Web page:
In Art. II, Sec. 1 of the US Constitution, what is the reasoning for the requirement that the Electors vote for two persons, "of whom one at least shall not be an Inhabitant of the same State with themselves."
There was concern during the drafting of the Constitution that many people would know only or primarily their local officials and political figures, and thus that many electors would vote only for people from their own state, leading to many candidates, none of whom would have anything close to a majority. The provision referred to was intended to avoid this, and encourage a more national election. In practice the problem has not happened. This is arguably one of the consequences of the prompt rise of national political parties, which was not foreseen by the authors of The Federalist Papers nor by many (if any) of those who wrote about the Constitution during the ratification debates.
The Federalist #68 deals with the election of the President. It does not specifically mention this provision, but does say, while discussing the Electoral College:
The process of election affords a moral certainty, that the office of President will never fall to the lot of any man who is not in an eminent degree endowed with the requisite qualifications. Talents for low intrigue, and the little arts of popularity, may alone suffice to elevate a man to the first honors in a single State; but it will require other talents, and a different kind of merit, to establish him in the esteem and confidence of the whole Union, or of so considerable a portion of it as would be necessary to make him a successful candidate for the distinguished office of President of the United States.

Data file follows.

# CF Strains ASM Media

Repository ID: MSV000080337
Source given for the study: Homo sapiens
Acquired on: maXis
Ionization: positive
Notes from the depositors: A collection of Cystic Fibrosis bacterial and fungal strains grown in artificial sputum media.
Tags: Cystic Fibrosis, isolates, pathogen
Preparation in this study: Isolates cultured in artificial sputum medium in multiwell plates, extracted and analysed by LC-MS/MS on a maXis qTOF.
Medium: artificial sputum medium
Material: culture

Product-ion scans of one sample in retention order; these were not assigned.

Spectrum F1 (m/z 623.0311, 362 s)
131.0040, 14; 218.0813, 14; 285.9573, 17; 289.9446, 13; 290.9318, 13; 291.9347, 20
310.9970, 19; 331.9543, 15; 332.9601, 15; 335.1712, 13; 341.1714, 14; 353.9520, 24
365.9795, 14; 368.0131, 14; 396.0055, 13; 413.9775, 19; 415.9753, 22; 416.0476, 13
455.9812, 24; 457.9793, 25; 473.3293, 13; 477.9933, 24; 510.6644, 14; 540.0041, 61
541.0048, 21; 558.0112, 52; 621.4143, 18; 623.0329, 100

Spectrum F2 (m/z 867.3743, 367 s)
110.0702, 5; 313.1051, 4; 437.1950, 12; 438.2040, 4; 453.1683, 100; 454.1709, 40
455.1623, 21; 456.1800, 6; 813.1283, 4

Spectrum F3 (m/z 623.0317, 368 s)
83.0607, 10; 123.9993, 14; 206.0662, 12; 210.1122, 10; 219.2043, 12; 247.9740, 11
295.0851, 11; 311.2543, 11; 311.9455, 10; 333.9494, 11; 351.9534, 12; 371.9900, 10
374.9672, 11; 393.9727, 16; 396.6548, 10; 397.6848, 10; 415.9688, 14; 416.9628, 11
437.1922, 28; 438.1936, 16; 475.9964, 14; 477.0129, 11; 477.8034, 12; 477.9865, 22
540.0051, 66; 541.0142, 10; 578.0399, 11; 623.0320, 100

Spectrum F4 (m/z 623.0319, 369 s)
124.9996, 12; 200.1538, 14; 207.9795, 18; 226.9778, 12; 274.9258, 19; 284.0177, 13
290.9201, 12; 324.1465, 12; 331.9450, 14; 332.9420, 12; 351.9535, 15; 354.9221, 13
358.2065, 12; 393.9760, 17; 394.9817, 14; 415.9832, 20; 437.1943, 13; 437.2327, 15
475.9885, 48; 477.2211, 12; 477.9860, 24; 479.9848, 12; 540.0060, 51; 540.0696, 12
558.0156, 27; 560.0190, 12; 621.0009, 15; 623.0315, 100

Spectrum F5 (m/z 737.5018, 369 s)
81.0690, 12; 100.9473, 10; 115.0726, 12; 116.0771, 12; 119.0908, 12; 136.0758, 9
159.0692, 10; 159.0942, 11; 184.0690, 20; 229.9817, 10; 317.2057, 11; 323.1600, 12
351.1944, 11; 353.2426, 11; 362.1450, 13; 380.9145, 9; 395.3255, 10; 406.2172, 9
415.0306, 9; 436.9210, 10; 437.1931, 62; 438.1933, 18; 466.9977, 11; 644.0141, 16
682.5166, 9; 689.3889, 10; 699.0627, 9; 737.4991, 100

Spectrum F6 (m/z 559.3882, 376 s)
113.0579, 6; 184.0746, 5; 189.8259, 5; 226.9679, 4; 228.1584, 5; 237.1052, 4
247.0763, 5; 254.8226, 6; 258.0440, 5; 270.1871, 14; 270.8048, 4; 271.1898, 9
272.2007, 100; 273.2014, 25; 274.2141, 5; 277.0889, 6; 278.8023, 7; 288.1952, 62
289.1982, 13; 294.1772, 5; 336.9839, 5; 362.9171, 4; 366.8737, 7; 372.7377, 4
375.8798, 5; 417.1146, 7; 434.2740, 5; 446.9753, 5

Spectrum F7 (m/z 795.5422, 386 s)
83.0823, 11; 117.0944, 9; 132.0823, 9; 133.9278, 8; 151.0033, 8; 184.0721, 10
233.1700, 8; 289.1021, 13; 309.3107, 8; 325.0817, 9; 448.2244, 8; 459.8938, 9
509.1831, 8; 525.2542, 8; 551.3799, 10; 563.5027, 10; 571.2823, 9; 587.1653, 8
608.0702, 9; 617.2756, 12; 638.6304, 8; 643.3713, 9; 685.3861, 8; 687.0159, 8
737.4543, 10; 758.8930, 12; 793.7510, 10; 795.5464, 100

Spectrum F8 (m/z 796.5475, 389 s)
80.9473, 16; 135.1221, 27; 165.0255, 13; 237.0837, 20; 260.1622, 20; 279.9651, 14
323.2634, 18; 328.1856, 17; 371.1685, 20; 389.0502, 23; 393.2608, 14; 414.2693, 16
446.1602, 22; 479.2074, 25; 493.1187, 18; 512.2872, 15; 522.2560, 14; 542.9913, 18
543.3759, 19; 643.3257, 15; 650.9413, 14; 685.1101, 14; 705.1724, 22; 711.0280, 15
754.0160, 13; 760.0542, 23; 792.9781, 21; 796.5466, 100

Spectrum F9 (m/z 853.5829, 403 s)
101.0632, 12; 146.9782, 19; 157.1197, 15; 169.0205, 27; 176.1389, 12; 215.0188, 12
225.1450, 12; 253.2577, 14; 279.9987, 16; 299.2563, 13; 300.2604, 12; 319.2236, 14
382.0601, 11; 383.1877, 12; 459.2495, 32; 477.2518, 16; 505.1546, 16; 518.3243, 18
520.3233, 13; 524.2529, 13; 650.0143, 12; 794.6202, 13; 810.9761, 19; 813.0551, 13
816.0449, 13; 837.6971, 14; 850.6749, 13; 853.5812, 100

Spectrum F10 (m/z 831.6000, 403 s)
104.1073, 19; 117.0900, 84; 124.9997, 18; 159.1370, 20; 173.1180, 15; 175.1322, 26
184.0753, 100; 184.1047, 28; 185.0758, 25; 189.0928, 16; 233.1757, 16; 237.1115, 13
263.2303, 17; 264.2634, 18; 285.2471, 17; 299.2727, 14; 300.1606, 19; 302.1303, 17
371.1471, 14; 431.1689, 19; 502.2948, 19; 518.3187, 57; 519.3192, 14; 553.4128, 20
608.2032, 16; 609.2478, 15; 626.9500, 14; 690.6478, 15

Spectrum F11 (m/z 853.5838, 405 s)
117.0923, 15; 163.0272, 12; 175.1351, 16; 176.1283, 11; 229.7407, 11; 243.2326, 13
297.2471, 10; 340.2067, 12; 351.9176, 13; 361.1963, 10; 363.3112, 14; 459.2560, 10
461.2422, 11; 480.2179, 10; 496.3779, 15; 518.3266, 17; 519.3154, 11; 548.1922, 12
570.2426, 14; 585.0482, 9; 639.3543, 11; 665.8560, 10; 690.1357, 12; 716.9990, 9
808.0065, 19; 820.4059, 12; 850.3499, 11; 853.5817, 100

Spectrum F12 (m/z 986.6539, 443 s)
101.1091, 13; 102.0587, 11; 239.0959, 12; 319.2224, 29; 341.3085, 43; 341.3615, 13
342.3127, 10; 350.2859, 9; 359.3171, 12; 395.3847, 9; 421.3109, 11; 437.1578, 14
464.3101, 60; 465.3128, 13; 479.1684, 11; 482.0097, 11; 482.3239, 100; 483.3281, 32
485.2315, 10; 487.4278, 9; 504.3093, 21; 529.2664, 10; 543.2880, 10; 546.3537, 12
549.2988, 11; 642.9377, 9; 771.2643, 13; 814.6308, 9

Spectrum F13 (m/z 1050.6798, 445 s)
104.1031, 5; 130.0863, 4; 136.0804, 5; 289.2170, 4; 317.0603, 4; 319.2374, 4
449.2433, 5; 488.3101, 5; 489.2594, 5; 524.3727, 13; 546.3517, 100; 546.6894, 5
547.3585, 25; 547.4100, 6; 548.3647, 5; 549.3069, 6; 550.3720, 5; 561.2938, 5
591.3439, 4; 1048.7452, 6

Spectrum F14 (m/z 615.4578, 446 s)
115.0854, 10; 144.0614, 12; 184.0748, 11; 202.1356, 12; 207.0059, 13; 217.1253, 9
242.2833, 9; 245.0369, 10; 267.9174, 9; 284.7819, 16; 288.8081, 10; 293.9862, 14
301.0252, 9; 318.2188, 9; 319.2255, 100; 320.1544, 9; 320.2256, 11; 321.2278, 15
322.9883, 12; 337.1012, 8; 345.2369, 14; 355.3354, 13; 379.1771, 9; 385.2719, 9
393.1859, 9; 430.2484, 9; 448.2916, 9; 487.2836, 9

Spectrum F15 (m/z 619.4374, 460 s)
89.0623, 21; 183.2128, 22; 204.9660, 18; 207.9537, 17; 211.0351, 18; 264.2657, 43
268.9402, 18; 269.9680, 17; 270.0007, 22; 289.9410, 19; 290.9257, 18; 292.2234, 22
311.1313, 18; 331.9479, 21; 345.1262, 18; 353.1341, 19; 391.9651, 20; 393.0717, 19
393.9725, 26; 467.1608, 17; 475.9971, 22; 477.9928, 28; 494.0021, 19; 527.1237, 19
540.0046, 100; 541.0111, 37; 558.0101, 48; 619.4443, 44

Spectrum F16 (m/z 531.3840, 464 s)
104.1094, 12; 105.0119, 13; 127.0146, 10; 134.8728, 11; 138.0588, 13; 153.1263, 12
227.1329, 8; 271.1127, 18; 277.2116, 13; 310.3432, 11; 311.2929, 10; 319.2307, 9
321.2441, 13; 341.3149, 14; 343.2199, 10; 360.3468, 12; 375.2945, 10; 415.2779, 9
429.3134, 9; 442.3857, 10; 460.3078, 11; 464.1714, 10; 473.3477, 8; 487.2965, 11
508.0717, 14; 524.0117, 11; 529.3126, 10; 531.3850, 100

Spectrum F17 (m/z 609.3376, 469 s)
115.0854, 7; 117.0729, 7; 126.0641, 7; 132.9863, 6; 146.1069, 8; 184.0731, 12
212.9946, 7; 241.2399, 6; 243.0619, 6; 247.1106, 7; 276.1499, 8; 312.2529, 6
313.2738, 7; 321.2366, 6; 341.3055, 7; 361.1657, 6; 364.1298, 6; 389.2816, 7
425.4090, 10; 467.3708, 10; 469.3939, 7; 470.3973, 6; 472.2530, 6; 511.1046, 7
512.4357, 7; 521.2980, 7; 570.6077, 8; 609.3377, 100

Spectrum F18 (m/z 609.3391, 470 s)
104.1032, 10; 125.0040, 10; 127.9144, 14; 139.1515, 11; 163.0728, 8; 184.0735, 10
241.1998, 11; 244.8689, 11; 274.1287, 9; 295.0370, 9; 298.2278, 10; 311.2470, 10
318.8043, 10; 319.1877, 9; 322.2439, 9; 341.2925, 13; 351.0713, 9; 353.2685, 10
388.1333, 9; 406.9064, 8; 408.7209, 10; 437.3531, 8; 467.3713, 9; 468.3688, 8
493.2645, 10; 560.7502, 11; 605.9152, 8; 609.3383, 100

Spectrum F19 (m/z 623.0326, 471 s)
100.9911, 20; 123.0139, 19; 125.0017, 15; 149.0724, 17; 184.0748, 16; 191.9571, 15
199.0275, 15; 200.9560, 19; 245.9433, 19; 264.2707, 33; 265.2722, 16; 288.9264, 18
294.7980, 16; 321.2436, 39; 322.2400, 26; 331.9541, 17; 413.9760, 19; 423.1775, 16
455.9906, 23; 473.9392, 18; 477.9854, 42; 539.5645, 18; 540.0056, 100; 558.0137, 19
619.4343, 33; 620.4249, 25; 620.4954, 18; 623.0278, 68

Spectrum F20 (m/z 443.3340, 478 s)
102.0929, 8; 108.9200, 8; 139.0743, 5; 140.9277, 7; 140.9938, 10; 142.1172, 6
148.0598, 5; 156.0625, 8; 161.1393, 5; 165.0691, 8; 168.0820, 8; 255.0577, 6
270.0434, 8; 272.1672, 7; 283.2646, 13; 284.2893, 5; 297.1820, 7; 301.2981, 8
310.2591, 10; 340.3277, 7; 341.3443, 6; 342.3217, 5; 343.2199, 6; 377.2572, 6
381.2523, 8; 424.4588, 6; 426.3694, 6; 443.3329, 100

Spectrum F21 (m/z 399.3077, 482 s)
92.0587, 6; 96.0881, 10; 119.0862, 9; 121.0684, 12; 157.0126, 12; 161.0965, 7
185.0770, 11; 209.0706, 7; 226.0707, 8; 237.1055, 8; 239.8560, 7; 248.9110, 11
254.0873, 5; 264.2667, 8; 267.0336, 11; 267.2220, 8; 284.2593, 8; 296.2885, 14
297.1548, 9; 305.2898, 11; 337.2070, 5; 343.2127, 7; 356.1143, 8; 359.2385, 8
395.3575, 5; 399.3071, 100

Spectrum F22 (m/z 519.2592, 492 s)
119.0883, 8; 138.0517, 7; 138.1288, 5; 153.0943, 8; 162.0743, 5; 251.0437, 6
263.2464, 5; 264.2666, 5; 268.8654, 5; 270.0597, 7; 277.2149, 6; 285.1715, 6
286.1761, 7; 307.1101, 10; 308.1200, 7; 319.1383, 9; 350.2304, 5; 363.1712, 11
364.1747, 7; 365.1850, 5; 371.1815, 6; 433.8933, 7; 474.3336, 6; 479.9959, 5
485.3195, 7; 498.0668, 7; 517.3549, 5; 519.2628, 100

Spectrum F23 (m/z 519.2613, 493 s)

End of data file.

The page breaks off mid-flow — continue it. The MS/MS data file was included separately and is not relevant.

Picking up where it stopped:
The better choice and judgment of a national vs a mere state-wide electorate is a consistent theme though much of The Federalist, particularly the parts written by Madison.